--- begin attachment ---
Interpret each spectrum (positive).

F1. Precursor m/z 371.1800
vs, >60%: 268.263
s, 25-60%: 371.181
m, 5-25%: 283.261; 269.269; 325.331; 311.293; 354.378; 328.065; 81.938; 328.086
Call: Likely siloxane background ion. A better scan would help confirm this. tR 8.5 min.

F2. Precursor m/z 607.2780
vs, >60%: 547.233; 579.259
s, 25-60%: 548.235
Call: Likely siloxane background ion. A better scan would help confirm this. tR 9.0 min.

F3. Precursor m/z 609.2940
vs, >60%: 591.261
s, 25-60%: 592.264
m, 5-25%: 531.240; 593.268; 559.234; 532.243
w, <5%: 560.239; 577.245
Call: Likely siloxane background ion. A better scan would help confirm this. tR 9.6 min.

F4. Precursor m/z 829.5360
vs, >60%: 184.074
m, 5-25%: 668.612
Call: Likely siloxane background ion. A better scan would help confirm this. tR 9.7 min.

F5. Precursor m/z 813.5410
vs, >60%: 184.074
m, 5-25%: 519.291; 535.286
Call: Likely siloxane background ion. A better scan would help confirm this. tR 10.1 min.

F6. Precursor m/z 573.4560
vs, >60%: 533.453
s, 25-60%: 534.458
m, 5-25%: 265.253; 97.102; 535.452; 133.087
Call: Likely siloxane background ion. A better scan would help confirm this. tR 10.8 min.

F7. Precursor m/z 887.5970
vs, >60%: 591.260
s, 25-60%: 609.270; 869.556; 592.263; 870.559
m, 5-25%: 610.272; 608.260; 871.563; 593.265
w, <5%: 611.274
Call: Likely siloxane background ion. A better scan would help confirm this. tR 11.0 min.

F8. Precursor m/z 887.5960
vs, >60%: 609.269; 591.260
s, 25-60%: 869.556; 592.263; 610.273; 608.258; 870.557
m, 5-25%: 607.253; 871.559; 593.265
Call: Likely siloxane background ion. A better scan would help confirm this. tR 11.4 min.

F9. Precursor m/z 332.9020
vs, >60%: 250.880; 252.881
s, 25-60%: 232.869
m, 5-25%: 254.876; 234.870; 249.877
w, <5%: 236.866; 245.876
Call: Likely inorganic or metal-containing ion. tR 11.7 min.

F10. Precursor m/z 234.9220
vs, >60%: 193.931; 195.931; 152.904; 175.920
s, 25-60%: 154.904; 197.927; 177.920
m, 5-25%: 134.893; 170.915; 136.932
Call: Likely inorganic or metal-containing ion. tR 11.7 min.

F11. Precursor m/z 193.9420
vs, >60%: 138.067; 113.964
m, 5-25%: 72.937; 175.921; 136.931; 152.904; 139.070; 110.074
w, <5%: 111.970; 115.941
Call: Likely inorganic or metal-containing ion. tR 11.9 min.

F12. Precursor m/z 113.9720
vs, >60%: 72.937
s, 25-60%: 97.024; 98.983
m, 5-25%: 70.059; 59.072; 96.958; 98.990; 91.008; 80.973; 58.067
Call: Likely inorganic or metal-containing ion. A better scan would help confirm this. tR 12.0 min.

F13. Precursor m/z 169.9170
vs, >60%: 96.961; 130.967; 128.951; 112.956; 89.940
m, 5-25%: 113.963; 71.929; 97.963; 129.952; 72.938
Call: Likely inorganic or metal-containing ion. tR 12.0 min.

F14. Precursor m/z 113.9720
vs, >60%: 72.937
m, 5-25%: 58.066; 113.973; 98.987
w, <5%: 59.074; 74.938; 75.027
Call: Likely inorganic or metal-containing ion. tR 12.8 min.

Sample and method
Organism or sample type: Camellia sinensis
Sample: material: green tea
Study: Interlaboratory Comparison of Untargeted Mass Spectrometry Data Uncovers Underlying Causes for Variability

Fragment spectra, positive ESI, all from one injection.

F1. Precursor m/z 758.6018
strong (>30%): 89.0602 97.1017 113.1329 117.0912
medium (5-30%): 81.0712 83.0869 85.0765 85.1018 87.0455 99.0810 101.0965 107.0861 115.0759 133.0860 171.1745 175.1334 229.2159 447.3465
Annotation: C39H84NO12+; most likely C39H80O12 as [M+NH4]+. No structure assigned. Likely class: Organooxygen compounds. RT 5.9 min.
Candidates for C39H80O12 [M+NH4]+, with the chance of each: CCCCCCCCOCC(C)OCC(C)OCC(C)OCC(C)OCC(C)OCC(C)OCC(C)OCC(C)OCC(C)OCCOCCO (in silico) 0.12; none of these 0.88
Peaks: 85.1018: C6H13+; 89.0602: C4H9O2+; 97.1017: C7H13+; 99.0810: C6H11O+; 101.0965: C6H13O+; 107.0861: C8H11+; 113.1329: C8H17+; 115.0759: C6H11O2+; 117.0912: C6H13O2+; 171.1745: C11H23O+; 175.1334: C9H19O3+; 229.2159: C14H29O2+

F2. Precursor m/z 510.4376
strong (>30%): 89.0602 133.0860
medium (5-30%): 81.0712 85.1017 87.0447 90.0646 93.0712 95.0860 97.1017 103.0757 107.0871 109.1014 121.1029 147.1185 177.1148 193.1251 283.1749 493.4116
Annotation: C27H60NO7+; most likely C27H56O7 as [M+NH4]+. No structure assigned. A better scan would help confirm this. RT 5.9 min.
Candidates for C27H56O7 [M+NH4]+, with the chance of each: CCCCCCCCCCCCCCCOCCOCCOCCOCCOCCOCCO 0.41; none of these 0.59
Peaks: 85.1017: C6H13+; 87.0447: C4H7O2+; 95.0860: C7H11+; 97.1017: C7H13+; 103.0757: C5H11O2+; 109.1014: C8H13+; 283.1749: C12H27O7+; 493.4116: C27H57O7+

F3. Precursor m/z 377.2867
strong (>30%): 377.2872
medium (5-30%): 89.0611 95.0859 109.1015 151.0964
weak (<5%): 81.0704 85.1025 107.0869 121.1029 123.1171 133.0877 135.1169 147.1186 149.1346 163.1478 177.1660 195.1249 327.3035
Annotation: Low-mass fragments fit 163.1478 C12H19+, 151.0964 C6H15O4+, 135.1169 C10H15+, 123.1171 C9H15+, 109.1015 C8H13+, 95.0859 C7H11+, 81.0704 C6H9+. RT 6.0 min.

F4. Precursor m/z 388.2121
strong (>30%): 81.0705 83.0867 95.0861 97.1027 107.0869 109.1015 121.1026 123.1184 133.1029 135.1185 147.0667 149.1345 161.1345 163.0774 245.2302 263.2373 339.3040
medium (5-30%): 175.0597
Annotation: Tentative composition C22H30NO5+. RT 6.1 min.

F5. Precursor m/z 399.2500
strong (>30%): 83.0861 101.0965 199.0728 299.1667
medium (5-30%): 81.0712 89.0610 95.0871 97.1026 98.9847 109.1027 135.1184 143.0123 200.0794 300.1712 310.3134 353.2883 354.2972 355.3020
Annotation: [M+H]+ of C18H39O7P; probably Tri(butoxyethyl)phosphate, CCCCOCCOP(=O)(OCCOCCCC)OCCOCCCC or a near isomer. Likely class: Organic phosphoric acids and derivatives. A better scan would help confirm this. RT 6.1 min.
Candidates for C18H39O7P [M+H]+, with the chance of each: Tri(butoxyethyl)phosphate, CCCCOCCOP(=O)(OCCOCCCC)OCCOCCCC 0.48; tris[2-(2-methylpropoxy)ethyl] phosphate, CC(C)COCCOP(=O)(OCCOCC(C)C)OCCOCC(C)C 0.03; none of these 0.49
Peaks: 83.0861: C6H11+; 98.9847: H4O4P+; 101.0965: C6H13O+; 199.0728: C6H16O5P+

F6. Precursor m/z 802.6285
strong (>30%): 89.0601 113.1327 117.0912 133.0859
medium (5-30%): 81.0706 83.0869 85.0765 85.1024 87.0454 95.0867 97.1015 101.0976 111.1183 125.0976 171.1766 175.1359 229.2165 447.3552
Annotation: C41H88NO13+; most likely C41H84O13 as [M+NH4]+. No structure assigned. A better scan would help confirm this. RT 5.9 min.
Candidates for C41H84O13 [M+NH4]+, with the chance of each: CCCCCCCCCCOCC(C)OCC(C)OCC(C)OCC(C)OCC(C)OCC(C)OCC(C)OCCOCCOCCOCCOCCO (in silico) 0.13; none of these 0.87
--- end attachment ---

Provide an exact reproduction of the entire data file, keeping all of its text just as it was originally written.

Interpret each spectrum (positive).

F1. Precursor m/z 371.1800
vs, >60%: 268.263
s, 25-60%: 371.181
m, 5-25%: 283.261; 269.269; 325.331; 311.293; 354.378; 328.065; 81.938; 328.086
Call: Likely siloxane background ion. A better scan would help confirm this. tR 8.5 min.

F2. Precursor m/z 607.2780
vs, >60%: 547.233; 579.259
s, 25-60%: 548.235
Call: Likely siloxane background ion. A better scan would help confirm this. tR 9.0 min.

F3. Precursor m/z 609.2940
vs, >60%: 591.261
s, 25-60%: 592.264
m, 5-25%: 531.240; 593.268; 559.234; 532.243
w, <5%: 560.239; 577.245
Call: Likely siloxane background ion. A better scan would help confirm this. tR 9.6 min.

F4. Precursor m/z 829.5360
vs, >60%: 184.074
m, 5-25%: 668.612
Call: Likely siloxane background ion. A better scan would help confirm this. tR 9.7 min.

F5. Precursor m/z 813.5410
vs, >60%: 184.074
m, 5-25%: 519.291; 535.286
Call: Likely siloxane background ion. A better scan would help confirm this. tR 10.1 min.

F6. Precursor m/z 573.4560
vs, >60%: 533.453
s, 25-60%: 534.458
m, 5-25%: 265.253; 97.102; 535.452; 133.087
Call: Likely siloxane background ion. A better scan would help confirm this. tR 10.8 min.

F7. Precursor m/z 887.5970
vs, >60%: 591.260
s, 25-60%: 609.270; 869.556; 592.263; 870.559
m, 5-25%: 610.272; 608.260; 871.563; 593.265
w, <5%: 611.274
Call: Likely siloxane background ion. A better scan would help confirm this. tR 11.0 min.

F8. Precursor m/z 887.5960
vs, >60%: 609.269; 591.260
s, 25-60%: 869.556; 592.263; 610.273; 608.258; 870.557
m, 5-25%: 607.253; 871.559; 593.265
Call: Likely siloxane background ion. A better scan would help confirm this. tR 11.4 min.

F9. Precursor m/z 332.9020
vs, >60%: 250.880; 252.881
s, 25-60%: 232.869
m, 5-25%: 254.876; 234.870; 249.877
w, <5%: 236.866; 245.876
Call: Likely inorganic or metal-containing ion. tR 11.7 min.

F10. Precursor m/z 234.9220
vs, >60%: 193.931; 195.931; 152.904; 175.920
s, 25-60%: 154.904; 197.927; 177.920
m, 5-25%: 134.893; 170.915; 136.932
Call: Likely inorganic or metal-containing ion. tR 11.7 min.

F11. Precursor m/z 193.9420
vs, >60%: 138.067; 113.964
m, 5-25%: 72.937; 175.921; 136.931; 152.904; 139.070; 110.074
w, <5%: 111.970; 115.941
Call: Likely inorganic or metal-containing ion. tR 11.9 min.

F12. Precursor m/z 113.9720
vs, >60%: 72.937
s, 25-60%: 97.024; 98.983
m, 5-25%: 70.059; 59.072; 96.958; 98.990; 91.008; 80.973; 58.067
Call: Likely inorganic or metal-containing ion. A better scan would help confirm this. tR 12.0 min.

F13. Precursor m/z 169.9170
vs, >60%: 96.961; 130.967; 128.951; 112.956; 89.940
m, 5-25%: 113.963; 71.929; 97.963; 129.952; 72.938
Call: Likely inorganic or metal-containing ion. tR 12.0 min.

F14. Precursor m/z 113.9720
vs, >60%: 72.937
m, 5-25%: 58.066; 113.973; 98.987
w, <5%: 59.074; 74.938; 75.027
Call: Likely inorganic or metal-containing ion. tR 12.8 min.

Sample and method
Organism or sample type: Camellia sinensis
Sample: material: green tea
Study: Interlaboratory Comparison of Untargeted Mass Spectrometry Data Uncovers Underlying Causes for Variability

Fragment spectra, positive ESI, all from one injection.

F1. Precursor m/z 758.6018
strong (>30%): 89.0602 97.1017 113.1329 117.0912
medium (5-30%): 81.0712 83.0869 85.0765 85.1018 87.0455 99.0810 101.0965 107.0861 115.0759 133.0860 171.1745 175.1334 229.2159 447.3465
Annotation: C39H84NO12+; most likely C39H80O12 as [M+NH4]+. No structure assigned. Likely class: Organooxygen compounds. RT 5.9 min.
Candidates for C39H80O12 [M+NH4]+, with the chance of each: CCCCCCCCOCC(C)OCC(C)OCC(C)OCC(C)OCC(C)OCC(C)OCC(C)OCC(C)OCC(C)OCCOCCO (in silico) 0.12; none of these 0.88
Peaks: 85.1018: C6H13+; 89.0602: C4H9O2+; 97.1017: C7H13+; 99.0810: C6H11O+; 101.0965: C6H13O+; 107.0861: C8H11+; 113.1329: C8H17+; 115.0759: C6H11O2+; 117.0912: C6H13O2+; 171.1745: C11H23O+; 175.1334: C9H19O3+; 229.2159: C14H29O2+

F2. Precursor m/z 510.4376
strong (>30%): 89.0602 133.0860
medium (5-30%): 81.0712 85.1017 87.0447 90.0646 93.0712 95.0860 97.1017 103.0757 107.0871 109.1014 121.1029 147.1185 177.1148 193.1251 283.1749 493.4116
Annotation: C27H60NO7+; most likely C27H56O7 as [M+NH4]+. No structure assigned. A better scan would help confirm this. RT 5.9 min.
Candidates for C27H56O7 [M+NH4]+, with the chance of each: CCCCCCCCCCCCCCCOCCOCCOCCOCCOCCOCCO 0.41; none of these 0.59
Peaks: 85.1017: C6H13+; 87.0447: C4H7O2+; 95.0860: C7H11+; 97.1017: C7H13+; 103.0757: C5H11O2+; 109.1014: C8H13+; 283.1749: C12H27O7+; 493.4116: C27H57O7+

F3. Precursor m/z 377.2867
strong (>30%): 377.2872
medium (5-30%): 89.0611 95.0859 109.1015 151.0964
weak (<5%): 81.0704 85.1025 107.0869 121.1029 123.1171 133.0877 135.1169 147.1186 149.1346 163.1478 177.1660 195.1249 327.3035
Annotation: Low-mass fragments fit 163.1478 C12H19+, 151.0964 C6H15O4+, 135.1169 C10H15+, 123.1171 C9H15+, 109.1015 C8H13+, 95.0859 C7H11+, 81.0704 C6H9+. RT 6.0 min.

F4. Precursor m/z 388.2121
strong (>30%): 81.0705 83.0867 95.0861 97.1027 107.0869 109.1015 121.1026 123.1184 133.1029 135.1185 147.0667 149.1345 161.1345 163.0774 245.2302 263.2373 339.3040
medium (5-30%): 175.0597
Annotation: Tentative composition C22H30NO5+. RT 6.1 min.

F5. Precursor m/z 399.2500
strong (>30%): 83.0861 101.0965 199.0728 299.1667
medium (5-30%): 81.0712 89.0610 95.0871 97.1026 98.9847 109.1027 135.1184 143.0123 200.0794 300.1712 310.3134 353.2883 354.2972 355.3020
Annotation: [M+H]+ of C18H39O7P; probably Tri(butoxyethyl)phosphate, CCCCOCCOP(=O)(OCCOCCCC)OCCOCCCC or a near isomer. Likely class: Organic phosphoric acids and derivatives. A better scan would help confirm this. RT 6.1 min.
Candidates for C18H39O7P [M+H]+, with the chance of each: Tri(butoxyethyl)phosphate, CCCCOCCOP(=O)(OCCOCCCC)OCCOCCCC 0.48; tris[2-(2-methylpropoxy)ethyl] phosphate, CC(C)COCCOP(=O)(OCCOCC(C)C)OCCOCC(C)C 0.03; none of these 0.49
Peaks: 83.0861: C6H11+; 98.9847: H4O4P+; 101.0965: C6H13O+; 199.0728: C6H16O5P+

F6. Precursor m/z 802.6285
strong (>30%): 89.0601 113.1327 117.0912 133.0859
medium (5-30%): 81.0706 83.0869 85.0765 85.1024 87.0454 95.0867 97.1015 101.0976 111.1183 125.0976 171.1766 175.1359 229.2165 447.3552
Annotation: C41H88NO13+; most likely C41H84O13 as [M+NH4]+. No structure assigned. A better scan would help confirm this. RT 5.9 min.
Candidates for C41H84O13 [M+NH4]+, with the chance of each: CCCCCCCCCCOCC(C)OCC(C)OCC(C)OCC(C)OCC(C)OCC(C)OCC(C)OCCOCCOCCOCCOCCO (in silico) 0.13; none of these 0.87